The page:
All the way through grade school and most of high school, I was picked on. Back then no one ever spoke of ‘bullies’, no supports of any tangible kind. No anti-bullying campaigns, GSA’s or teachers looking out for students. In fact, many teachers perpetuated the bullying by either supporting it or ignoring it altogether. And because no one ever told me these boys were bullies I thought it was my fault.
I knew at a very young age that I was not like other boys my age. I never liked the typical “boys toys, ” and I would always rather play with dolls and other toys typically associated with girls. Then when I was 12 years old, I told the ﬁrst person I knew at a very young age that I was not like other boys and when I was 12 years old I told the ﬁrst person that I was gay, and it was a huge relief.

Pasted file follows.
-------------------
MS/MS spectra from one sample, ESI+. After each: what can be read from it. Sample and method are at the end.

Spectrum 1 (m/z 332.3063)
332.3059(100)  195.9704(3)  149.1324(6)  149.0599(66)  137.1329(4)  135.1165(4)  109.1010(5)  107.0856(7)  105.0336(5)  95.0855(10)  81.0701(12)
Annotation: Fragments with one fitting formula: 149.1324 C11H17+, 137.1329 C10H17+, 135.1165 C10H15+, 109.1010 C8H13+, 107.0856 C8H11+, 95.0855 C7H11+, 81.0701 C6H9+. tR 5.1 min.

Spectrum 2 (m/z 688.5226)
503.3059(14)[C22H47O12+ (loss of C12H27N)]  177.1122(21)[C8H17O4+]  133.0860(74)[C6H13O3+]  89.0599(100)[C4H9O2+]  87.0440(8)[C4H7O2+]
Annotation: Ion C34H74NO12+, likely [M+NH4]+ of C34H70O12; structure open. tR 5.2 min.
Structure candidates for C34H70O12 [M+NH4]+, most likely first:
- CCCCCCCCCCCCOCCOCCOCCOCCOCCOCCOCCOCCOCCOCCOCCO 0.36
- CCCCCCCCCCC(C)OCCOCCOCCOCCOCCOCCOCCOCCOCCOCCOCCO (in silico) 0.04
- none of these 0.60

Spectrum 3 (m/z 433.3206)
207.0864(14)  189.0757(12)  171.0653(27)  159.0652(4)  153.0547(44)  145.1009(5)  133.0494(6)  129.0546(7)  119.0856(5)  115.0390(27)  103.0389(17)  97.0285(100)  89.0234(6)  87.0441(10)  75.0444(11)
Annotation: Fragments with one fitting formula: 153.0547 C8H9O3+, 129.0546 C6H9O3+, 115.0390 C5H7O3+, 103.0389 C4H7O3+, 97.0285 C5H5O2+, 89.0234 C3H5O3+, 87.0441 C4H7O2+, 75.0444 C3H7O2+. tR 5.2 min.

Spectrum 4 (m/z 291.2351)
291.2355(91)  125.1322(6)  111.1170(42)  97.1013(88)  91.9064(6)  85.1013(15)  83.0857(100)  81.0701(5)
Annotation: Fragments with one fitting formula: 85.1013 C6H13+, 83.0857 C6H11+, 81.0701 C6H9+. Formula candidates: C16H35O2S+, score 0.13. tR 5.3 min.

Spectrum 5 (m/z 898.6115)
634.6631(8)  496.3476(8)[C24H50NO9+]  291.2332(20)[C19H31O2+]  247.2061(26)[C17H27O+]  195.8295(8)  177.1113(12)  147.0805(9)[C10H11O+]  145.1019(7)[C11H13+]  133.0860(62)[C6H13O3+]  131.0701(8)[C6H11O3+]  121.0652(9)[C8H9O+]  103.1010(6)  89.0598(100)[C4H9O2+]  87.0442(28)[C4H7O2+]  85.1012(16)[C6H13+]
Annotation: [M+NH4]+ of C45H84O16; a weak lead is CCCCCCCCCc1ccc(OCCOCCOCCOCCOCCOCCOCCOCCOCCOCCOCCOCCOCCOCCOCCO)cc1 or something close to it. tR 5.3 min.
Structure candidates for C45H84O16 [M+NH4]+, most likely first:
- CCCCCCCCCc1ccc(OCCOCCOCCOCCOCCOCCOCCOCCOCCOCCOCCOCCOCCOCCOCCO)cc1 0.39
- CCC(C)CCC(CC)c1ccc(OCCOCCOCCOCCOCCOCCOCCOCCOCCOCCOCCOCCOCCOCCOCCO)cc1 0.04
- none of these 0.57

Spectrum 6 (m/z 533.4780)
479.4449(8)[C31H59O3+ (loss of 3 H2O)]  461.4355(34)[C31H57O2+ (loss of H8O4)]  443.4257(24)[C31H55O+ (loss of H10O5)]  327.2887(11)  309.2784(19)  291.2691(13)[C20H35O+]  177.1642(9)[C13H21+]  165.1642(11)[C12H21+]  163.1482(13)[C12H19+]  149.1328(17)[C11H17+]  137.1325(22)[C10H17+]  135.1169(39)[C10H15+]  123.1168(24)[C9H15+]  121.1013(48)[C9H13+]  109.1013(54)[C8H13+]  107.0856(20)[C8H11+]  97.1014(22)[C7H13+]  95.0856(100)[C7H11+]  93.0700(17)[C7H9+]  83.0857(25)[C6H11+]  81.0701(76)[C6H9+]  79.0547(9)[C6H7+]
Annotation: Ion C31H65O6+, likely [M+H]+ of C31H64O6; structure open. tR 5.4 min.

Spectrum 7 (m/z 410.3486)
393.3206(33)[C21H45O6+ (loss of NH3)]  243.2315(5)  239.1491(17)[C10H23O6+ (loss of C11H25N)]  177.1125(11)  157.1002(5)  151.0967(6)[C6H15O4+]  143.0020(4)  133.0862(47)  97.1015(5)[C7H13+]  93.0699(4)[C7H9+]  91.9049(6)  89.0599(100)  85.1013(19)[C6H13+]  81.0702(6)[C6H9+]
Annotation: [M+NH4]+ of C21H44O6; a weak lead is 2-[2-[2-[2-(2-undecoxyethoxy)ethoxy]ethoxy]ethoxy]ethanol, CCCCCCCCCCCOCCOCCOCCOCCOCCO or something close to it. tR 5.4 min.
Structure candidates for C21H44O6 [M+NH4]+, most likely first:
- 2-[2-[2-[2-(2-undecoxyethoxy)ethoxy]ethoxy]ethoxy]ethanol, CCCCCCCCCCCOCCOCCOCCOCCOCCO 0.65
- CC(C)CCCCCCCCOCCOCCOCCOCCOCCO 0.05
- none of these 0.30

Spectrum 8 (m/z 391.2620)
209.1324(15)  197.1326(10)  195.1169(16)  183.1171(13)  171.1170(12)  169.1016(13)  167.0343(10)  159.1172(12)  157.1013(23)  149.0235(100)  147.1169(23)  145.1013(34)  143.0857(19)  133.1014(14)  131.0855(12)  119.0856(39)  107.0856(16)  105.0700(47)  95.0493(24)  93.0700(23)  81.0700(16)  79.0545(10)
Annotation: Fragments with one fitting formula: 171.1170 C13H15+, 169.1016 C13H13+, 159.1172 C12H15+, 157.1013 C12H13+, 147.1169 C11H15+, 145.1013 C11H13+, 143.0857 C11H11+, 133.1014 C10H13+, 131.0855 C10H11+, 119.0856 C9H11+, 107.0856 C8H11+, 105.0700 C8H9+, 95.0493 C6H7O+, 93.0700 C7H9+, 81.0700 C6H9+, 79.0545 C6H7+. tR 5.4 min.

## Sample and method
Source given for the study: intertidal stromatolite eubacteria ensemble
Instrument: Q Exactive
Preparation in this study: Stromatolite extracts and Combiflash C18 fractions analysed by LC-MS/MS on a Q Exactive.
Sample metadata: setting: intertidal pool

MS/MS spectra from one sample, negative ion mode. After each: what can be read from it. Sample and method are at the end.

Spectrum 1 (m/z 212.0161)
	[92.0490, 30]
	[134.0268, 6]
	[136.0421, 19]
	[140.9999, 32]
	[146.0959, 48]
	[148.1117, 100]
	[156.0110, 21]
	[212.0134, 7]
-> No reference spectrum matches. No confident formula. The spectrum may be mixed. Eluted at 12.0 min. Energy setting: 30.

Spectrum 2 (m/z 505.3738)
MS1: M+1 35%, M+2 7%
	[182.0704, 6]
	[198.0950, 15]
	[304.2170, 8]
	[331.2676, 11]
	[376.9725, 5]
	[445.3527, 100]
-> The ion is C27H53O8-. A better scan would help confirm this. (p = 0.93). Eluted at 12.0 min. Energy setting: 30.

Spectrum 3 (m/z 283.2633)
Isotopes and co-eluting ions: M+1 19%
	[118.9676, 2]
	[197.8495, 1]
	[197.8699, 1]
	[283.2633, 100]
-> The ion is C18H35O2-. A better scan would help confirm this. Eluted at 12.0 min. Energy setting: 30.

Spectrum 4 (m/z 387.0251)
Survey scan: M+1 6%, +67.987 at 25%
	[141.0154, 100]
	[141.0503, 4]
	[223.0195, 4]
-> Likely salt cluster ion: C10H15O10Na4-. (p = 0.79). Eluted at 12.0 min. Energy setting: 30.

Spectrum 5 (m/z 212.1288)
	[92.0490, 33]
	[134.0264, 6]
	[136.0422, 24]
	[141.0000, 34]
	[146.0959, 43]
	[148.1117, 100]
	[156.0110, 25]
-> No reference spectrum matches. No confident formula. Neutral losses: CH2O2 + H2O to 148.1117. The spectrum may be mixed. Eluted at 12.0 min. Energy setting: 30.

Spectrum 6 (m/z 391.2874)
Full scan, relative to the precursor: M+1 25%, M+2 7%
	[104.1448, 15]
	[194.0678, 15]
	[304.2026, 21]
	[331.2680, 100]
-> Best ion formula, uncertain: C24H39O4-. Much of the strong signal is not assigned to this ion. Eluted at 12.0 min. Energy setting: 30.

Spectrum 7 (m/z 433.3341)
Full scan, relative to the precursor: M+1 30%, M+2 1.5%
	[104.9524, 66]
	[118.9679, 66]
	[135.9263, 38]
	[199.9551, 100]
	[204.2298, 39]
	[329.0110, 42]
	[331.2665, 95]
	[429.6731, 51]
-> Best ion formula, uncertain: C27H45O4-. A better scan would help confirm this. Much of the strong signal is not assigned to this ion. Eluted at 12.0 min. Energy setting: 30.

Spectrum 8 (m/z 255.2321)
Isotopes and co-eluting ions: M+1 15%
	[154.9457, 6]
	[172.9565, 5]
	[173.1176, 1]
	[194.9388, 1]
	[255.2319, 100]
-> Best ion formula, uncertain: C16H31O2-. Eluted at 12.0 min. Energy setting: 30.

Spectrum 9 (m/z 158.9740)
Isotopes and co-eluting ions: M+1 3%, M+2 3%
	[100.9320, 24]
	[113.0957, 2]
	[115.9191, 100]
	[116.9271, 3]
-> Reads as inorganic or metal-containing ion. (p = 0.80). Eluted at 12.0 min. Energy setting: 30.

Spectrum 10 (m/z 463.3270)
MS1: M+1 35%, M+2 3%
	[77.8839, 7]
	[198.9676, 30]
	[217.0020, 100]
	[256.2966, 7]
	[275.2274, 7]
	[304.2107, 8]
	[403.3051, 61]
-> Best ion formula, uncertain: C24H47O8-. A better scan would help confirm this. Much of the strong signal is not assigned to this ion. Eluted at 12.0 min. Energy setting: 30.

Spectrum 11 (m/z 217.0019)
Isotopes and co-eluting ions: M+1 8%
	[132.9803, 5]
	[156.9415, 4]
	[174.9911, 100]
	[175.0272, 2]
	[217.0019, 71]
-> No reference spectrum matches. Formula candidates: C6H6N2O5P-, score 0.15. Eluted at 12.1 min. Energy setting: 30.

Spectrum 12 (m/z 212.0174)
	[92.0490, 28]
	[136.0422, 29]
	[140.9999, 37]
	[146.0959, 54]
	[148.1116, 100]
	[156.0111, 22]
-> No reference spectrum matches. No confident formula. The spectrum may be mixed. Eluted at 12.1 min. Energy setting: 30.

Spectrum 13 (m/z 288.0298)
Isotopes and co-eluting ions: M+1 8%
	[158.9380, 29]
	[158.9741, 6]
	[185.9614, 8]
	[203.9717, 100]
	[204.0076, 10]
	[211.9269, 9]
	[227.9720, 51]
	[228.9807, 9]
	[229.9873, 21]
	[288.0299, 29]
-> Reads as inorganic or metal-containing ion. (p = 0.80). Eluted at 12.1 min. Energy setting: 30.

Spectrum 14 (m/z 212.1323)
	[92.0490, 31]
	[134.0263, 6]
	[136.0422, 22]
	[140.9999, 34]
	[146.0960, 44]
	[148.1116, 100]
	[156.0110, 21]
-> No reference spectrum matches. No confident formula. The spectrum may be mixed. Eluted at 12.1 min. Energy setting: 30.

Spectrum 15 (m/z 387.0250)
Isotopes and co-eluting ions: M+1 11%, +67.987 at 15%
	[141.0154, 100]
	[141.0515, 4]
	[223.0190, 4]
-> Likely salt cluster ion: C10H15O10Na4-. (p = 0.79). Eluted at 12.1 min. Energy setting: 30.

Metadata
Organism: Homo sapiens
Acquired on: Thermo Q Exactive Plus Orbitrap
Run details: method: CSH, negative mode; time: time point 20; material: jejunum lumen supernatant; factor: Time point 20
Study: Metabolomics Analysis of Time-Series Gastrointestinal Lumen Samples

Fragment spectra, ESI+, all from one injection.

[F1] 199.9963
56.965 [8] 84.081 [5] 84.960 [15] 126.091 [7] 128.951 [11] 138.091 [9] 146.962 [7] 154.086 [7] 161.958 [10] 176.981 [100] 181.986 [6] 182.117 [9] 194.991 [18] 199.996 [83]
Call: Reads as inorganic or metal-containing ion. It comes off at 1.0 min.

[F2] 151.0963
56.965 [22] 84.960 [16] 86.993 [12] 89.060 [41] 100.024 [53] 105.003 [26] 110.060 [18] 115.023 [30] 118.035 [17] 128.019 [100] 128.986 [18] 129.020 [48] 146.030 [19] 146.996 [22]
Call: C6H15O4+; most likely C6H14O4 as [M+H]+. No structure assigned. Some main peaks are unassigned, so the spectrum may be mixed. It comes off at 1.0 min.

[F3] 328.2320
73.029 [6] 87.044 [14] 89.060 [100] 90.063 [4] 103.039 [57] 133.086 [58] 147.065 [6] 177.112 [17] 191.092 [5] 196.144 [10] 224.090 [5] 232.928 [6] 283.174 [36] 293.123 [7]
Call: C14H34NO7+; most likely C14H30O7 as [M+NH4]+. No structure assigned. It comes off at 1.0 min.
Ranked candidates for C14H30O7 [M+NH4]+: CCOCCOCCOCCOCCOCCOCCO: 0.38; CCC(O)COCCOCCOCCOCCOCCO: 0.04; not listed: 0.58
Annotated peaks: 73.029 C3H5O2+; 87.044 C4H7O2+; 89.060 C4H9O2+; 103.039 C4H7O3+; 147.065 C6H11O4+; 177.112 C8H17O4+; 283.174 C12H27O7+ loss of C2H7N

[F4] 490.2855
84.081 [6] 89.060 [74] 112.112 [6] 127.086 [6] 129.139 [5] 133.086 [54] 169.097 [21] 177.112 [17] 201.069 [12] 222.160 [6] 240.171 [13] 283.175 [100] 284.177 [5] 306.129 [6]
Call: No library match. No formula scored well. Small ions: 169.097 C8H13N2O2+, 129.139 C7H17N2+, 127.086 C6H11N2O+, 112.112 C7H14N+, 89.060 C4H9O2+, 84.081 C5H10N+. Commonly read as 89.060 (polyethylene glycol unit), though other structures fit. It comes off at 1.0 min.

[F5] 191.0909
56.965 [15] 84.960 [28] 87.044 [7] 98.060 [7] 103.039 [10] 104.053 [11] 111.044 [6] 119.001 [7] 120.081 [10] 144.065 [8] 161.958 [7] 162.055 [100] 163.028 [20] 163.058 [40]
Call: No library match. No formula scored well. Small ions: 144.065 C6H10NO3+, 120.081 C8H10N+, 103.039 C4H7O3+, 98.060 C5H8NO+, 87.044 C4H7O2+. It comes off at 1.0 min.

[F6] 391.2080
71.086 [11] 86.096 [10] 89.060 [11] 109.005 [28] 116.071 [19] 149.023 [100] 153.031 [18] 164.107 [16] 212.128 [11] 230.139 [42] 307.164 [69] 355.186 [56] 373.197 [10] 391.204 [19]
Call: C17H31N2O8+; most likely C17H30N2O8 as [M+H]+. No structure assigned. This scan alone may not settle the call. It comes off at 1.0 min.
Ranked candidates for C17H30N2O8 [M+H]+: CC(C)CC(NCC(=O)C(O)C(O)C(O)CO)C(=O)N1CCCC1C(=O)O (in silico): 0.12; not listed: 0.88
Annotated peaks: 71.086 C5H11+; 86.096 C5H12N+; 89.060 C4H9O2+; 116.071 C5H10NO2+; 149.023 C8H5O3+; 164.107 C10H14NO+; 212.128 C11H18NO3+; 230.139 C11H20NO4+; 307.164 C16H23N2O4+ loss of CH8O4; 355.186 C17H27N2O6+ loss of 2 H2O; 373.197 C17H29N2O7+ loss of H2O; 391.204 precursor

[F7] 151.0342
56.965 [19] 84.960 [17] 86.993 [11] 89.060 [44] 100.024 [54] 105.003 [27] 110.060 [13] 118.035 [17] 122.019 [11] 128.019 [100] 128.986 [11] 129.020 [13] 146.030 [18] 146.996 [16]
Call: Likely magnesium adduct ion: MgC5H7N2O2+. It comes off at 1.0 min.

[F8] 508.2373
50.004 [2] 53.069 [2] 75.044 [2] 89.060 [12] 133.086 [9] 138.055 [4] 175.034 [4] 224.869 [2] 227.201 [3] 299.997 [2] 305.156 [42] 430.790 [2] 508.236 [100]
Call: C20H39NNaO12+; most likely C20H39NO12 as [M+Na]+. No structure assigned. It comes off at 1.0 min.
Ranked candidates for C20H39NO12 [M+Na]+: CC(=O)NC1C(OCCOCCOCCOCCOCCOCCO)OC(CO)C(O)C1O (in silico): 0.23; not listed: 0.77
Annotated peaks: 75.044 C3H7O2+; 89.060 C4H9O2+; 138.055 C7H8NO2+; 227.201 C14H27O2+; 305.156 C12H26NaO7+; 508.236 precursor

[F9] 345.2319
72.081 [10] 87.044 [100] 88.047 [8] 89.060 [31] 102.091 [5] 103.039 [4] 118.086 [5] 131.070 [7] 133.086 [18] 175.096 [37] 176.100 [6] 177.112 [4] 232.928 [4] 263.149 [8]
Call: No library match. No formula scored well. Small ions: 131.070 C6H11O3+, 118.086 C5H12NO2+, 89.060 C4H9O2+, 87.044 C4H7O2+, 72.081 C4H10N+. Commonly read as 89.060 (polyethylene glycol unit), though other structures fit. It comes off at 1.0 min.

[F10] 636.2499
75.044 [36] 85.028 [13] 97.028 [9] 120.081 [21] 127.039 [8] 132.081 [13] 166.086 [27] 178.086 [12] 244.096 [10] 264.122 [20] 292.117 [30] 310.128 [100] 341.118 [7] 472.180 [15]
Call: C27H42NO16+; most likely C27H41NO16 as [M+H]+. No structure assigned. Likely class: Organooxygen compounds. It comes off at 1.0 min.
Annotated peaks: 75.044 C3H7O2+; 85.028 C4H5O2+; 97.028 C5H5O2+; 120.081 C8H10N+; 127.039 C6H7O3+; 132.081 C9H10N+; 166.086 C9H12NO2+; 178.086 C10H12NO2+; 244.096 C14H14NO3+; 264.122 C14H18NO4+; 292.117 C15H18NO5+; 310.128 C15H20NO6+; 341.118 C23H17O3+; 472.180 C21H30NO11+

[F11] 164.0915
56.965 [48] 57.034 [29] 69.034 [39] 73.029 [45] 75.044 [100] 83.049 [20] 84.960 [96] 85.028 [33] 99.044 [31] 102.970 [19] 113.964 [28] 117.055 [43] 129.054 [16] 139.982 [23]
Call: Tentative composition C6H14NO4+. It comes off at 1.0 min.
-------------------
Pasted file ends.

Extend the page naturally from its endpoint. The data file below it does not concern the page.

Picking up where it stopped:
I developed this speech with the goal of bringing awareness to an ignored subject. LGBT+ youth are not properly represented in schools. I tried to share my views with my peers and respected adults, but they were all trained to believe that LGBT people are irrelevant to society.
In another life I was married for ten years. To a man. This information always seems to throw people off when they first hear about it. I frequently get questions like “how does that work?” or “how did you end up dating women?” And to many people it probably seems confusing or surprising, but it was actually a long time coming.
It never really occurred to me that being gay would change me as a person. It helped me change my way of thinking, it helped me to think of life in a more positive way.
Firstly, my medical history hasn’t directly impacted on my identity as what I would often say is ’90% non-straight’. However …in retrospect it defiantly made the coming out process more difficult.